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U.S. Department of Health and Human Services

Animal & Veterinary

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Dr. Bernadette Dunham Takes the Reins as CVM’s New Director

by Walt D. Osborne, M.S., J.D., Assistant Editor
FDA Veterinarian Newsletter 2007 Volume XXII, No VI

Referring to her as a “world class scientist and leader,” Commissioner of Food and Drugs Dr. Andrew von Eschenbach appointed Dr. Bernadette Dunham to head FDA’s Center for Veterinary Medicine, effective January 7, 2008. She steps up from Deputy Director of CVM, replacing Dr. Stephen Sundlof, who was appointed to head the Agency’s Center for Food Safety and Applied Nutrition, effective the same day.

With extensive experience in the food safety and protection area, Dr. Sundlof is well suited to serve as CFSAN’s Direc-tor. He provided significant input into the development of FDA’s Food Protection Plan that was unveiled last year, and has also been instrumental in putting strong animal feed programs into place to prevent Bovine Spongiform Encephalopathy (BSE) from entering the United States. He led CVM for 14 years, and will be sorely missed by all who knew and worked with him there. One of his legacies at CVM will be the implementation of the principals of “High Performance Organiza-tion” (HPO), which all CVM employees are encouraged to live by and which has engendered the fairly widely heard man-tra of “CVM is the best Center to work for.”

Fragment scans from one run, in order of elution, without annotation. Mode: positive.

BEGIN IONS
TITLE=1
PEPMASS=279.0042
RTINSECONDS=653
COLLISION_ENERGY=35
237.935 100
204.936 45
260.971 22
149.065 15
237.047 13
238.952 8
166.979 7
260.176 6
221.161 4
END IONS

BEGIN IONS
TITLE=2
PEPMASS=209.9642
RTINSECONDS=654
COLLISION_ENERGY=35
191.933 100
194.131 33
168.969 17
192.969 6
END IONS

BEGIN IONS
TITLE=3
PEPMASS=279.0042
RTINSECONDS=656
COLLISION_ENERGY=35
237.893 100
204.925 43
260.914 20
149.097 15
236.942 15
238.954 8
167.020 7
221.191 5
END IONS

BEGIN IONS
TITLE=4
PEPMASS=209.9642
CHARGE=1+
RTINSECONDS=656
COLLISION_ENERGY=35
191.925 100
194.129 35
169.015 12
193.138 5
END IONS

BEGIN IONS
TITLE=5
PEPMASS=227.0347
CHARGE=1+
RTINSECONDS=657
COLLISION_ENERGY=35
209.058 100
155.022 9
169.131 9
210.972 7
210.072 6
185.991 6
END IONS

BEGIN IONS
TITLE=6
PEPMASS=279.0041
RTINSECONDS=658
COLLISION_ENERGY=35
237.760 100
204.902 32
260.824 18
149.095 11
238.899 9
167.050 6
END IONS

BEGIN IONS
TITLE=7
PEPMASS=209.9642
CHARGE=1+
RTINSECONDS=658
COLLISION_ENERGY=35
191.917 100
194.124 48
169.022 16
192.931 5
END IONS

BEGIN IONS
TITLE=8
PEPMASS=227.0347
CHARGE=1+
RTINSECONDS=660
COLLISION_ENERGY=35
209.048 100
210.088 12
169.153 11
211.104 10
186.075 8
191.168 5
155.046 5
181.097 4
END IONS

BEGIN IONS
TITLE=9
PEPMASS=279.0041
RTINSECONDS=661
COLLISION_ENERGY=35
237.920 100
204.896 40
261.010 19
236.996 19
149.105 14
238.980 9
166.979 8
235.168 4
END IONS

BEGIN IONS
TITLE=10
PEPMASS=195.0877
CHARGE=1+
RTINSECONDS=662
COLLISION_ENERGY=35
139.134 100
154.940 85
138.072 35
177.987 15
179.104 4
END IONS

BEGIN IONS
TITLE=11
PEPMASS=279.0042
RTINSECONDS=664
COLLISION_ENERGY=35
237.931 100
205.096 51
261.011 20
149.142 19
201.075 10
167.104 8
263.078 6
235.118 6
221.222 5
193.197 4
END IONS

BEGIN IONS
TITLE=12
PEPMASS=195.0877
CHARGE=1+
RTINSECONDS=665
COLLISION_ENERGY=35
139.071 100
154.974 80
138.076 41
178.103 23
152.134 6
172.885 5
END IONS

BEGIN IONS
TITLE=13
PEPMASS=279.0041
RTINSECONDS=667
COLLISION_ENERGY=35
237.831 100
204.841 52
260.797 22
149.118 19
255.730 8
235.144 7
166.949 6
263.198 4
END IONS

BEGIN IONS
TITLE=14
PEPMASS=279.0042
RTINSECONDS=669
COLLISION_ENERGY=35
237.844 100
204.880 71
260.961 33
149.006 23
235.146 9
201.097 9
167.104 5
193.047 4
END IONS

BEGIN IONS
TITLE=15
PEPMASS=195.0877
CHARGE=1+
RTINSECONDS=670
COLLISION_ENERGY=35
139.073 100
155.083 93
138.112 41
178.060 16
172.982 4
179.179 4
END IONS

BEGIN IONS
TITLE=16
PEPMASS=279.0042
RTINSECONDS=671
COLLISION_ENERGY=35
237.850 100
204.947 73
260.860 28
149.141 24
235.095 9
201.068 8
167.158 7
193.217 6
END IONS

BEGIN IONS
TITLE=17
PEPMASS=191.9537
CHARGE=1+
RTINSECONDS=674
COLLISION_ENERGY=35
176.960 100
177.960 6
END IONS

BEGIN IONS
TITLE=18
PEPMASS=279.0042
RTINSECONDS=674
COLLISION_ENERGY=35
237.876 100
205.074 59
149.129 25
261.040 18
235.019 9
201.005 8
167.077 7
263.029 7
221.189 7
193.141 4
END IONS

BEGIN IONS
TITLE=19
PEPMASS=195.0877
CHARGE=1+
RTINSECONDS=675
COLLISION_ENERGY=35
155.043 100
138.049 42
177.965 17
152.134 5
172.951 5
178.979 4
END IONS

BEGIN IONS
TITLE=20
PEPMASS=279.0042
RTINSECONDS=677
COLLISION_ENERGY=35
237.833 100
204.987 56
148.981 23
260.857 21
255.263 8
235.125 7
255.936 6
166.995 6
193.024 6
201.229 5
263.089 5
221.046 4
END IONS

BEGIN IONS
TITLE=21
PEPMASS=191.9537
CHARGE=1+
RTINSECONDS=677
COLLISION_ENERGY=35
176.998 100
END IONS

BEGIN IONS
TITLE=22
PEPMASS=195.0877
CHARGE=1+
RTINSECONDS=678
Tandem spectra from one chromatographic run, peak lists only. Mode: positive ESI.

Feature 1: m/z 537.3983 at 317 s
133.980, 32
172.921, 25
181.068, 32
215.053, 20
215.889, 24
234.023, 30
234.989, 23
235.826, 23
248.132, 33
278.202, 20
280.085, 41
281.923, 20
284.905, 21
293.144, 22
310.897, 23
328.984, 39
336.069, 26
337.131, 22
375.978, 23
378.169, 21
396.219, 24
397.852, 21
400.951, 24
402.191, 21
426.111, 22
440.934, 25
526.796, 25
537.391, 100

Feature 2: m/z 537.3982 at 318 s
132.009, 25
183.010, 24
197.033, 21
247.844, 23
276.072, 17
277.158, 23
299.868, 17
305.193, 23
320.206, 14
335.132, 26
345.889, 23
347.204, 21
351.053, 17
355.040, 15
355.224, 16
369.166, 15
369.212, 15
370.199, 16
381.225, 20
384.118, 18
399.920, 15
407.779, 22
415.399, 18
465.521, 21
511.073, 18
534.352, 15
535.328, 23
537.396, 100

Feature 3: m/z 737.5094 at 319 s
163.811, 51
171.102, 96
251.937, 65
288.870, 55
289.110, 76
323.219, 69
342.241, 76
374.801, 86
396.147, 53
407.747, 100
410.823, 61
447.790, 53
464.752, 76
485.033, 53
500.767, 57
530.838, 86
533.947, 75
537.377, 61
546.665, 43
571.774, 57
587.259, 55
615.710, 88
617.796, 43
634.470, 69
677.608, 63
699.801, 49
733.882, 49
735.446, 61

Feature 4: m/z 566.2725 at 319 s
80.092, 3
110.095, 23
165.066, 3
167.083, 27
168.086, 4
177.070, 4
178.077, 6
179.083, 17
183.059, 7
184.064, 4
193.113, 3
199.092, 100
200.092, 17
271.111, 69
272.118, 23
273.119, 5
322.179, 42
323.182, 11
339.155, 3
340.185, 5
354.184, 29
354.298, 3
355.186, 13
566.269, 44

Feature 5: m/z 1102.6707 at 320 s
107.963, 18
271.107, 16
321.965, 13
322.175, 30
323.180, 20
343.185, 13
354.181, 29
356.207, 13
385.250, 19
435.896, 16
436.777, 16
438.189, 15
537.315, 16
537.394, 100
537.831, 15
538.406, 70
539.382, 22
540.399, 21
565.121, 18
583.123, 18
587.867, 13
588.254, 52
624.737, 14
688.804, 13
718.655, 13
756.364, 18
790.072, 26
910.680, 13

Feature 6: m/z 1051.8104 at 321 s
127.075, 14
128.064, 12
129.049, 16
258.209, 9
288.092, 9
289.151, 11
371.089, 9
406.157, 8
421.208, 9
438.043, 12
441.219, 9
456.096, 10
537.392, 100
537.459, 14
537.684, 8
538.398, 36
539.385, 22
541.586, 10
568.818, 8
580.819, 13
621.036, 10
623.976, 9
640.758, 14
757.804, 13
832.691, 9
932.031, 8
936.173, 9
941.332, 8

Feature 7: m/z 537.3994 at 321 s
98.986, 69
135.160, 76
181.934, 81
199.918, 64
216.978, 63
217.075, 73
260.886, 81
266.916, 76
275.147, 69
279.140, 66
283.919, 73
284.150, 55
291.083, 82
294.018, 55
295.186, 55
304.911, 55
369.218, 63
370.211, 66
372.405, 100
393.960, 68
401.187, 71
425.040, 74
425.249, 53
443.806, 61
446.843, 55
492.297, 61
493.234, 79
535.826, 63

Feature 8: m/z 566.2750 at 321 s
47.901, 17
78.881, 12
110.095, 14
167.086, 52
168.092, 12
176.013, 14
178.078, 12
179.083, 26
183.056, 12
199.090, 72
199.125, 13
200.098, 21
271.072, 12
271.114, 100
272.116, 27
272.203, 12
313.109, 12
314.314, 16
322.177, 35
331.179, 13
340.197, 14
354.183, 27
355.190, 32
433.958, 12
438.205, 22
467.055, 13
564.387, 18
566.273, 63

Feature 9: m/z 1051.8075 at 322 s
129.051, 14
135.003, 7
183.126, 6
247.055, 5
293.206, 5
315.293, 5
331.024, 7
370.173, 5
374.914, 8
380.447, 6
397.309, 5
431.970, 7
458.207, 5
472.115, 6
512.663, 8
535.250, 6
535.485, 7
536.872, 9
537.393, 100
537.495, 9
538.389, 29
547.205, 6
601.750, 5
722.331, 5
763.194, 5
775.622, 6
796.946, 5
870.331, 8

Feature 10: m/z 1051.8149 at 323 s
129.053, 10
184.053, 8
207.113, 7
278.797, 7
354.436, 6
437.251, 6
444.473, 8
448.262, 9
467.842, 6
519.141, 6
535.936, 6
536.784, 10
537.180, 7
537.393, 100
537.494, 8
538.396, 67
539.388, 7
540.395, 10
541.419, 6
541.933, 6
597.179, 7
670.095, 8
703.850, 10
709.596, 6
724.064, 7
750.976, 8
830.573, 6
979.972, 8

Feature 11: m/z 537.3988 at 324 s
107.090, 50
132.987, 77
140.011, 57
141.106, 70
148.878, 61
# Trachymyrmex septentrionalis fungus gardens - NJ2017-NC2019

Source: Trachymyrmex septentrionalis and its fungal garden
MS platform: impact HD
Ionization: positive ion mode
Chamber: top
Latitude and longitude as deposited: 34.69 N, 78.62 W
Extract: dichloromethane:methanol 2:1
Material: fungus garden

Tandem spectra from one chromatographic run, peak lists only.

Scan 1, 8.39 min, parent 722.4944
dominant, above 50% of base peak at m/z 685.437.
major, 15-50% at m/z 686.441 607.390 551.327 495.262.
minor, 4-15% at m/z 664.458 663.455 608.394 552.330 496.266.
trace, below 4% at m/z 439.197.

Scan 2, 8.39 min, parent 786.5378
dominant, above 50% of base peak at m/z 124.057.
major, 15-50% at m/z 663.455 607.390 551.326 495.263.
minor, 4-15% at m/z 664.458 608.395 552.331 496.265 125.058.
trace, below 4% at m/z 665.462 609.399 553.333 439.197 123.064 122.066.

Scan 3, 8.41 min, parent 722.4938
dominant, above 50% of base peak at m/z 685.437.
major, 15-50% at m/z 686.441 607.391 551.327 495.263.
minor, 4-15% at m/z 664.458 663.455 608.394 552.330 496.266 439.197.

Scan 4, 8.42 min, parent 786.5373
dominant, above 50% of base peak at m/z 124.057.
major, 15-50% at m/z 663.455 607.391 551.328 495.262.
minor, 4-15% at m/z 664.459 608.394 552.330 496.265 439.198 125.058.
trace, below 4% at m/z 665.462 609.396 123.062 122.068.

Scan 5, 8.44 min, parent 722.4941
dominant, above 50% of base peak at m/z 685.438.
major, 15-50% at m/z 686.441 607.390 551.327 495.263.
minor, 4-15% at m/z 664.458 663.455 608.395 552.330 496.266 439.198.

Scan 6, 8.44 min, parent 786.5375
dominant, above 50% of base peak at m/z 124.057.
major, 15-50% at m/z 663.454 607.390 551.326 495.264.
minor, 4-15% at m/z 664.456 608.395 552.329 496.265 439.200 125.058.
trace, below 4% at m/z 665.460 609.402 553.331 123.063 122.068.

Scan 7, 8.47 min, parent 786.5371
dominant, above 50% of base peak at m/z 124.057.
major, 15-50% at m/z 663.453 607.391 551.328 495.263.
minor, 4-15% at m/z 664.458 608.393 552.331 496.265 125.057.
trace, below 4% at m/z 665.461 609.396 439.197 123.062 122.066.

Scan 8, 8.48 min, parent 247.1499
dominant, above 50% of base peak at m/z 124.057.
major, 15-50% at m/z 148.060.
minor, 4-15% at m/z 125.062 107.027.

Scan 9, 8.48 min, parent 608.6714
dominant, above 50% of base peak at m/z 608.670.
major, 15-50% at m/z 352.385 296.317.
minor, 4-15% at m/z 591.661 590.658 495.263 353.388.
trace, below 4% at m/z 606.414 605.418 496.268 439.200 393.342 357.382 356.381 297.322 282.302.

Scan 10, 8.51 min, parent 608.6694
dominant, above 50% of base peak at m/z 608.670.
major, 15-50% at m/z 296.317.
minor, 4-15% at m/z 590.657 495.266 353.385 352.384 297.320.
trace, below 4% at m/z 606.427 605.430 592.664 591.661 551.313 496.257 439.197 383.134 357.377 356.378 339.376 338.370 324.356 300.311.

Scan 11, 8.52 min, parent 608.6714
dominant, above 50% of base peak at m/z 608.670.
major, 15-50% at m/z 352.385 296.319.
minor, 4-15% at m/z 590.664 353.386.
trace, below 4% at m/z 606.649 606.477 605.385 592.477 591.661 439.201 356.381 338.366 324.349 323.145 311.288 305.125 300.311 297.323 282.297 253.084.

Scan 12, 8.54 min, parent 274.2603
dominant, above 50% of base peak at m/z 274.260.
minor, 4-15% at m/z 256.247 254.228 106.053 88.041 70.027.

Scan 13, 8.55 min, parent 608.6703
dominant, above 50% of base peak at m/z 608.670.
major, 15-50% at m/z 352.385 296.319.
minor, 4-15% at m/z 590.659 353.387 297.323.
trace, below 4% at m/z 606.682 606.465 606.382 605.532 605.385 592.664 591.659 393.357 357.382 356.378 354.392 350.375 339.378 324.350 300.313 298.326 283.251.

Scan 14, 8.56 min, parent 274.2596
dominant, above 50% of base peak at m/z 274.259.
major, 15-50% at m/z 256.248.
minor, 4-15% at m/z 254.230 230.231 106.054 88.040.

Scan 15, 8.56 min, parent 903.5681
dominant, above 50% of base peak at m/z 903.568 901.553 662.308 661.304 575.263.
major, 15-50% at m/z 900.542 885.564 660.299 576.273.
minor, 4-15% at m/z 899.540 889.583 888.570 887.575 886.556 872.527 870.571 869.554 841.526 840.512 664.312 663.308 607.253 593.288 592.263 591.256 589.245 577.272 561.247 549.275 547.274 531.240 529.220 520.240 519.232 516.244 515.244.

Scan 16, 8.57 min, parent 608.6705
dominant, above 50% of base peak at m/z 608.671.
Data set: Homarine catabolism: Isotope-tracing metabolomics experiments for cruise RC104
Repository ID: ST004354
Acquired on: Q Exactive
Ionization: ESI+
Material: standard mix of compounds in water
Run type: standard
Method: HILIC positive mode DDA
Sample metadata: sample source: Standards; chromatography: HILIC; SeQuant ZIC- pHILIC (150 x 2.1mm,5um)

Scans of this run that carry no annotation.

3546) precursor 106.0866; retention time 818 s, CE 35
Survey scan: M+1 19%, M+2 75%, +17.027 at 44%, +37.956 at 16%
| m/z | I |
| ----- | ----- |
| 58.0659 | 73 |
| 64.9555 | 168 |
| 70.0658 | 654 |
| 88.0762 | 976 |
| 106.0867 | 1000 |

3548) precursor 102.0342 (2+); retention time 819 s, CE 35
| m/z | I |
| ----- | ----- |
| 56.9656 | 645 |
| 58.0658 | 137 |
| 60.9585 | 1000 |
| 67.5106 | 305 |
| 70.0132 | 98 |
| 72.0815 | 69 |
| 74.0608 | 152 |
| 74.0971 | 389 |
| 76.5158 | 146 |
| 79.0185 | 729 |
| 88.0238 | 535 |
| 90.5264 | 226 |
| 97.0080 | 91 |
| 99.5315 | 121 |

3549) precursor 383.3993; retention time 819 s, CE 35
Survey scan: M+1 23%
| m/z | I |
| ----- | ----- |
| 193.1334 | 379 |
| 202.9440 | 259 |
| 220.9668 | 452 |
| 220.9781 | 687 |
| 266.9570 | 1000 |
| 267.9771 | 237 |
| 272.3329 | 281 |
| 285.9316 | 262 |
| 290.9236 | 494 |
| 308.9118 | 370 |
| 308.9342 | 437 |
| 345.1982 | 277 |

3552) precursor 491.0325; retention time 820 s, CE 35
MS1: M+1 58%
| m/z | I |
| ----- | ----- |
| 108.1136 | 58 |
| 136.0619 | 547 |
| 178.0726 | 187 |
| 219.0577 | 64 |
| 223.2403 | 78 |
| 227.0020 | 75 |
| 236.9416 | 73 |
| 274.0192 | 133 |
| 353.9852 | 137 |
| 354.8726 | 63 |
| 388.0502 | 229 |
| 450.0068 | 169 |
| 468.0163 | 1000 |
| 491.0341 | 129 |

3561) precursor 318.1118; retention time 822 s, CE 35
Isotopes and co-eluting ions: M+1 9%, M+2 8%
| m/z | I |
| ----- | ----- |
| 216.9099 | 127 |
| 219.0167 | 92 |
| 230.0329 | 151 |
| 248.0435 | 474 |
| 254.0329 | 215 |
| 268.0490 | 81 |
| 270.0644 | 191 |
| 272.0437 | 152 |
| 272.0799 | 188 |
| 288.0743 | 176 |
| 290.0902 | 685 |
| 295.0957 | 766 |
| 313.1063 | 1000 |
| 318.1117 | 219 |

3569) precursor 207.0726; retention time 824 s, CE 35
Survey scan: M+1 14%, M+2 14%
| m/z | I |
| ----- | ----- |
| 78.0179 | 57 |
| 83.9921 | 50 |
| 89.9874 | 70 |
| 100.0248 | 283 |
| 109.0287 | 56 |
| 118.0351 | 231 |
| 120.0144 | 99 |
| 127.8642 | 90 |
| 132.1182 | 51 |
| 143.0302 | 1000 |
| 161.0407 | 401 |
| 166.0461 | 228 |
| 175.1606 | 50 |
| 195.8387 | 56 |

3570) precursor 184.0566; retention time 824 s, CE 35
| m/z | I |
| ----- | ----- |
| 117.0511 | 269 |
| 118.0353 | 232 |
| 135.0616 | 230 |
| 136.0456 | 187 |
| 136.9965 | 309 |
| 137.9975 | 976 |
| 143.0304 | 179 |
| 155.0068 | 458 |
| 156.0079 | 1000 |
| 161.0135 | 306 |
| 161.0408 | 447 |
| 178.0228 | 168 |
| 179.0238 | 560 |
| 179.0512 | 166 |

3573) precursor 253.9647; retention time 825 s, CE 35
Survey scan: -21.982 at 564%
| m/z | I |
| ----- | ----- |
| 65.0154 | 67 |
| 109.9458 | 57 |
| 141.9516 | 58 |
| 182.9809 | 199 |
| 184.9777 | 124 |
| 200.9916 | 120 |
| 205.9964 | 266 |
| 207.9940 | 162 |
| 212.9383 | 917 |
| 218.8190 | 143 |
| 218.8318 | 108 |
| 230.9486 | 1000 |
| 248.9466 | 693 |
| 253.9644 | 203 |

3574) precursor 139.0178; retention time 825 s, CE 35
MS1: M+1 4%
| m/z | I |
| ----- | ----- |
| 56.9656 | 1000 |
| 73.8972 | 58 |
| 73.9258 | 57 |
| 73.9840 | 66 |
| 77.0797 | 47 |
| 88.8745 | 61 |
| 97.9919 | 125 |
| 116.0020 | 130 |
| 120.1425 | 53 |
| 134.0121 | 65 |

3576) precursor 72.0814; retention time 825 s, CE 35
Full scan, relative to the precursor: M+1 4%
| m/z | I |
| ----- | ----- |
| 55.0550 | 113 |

But who is Dr. Dunham, what makes her tick, and what keeps that energetic bounce in her step all day long? I had a chance to sit down with this remarkable dynamo recently to get some answers to those and many other questions.

First of all, she is no stranger to CVM, having worked closely with Dr. Sundlof in her role as Deputy Director since 2006. She has played a critical role in coordinating and establishing Center policy in research, management, scientific evalua-tion, compliance, and surveillance.

She has also been serving as the director for CVM’s Office of Minor Use and Minor Species (MUMS) Animal Drug De-velopment. This is the office that oversees drug development for such species as zoo animals, ornamental fish, parrots, ferrets, guinea pigs, sheep, goats, catfish, and honeybees. The MUMS office also oversees drug development for un-common diseases in the major species: cattle, pigs, chickens, turkeys, horses, dogs, and cats.

Dr. Dunham has turned over the position of Director of the Office of MUMS to Dr. Meg Oeller, who will serve as acting director. Dr. Oeller has been part of the MUMS office since it was initiated.

No stranger to veterinary medicine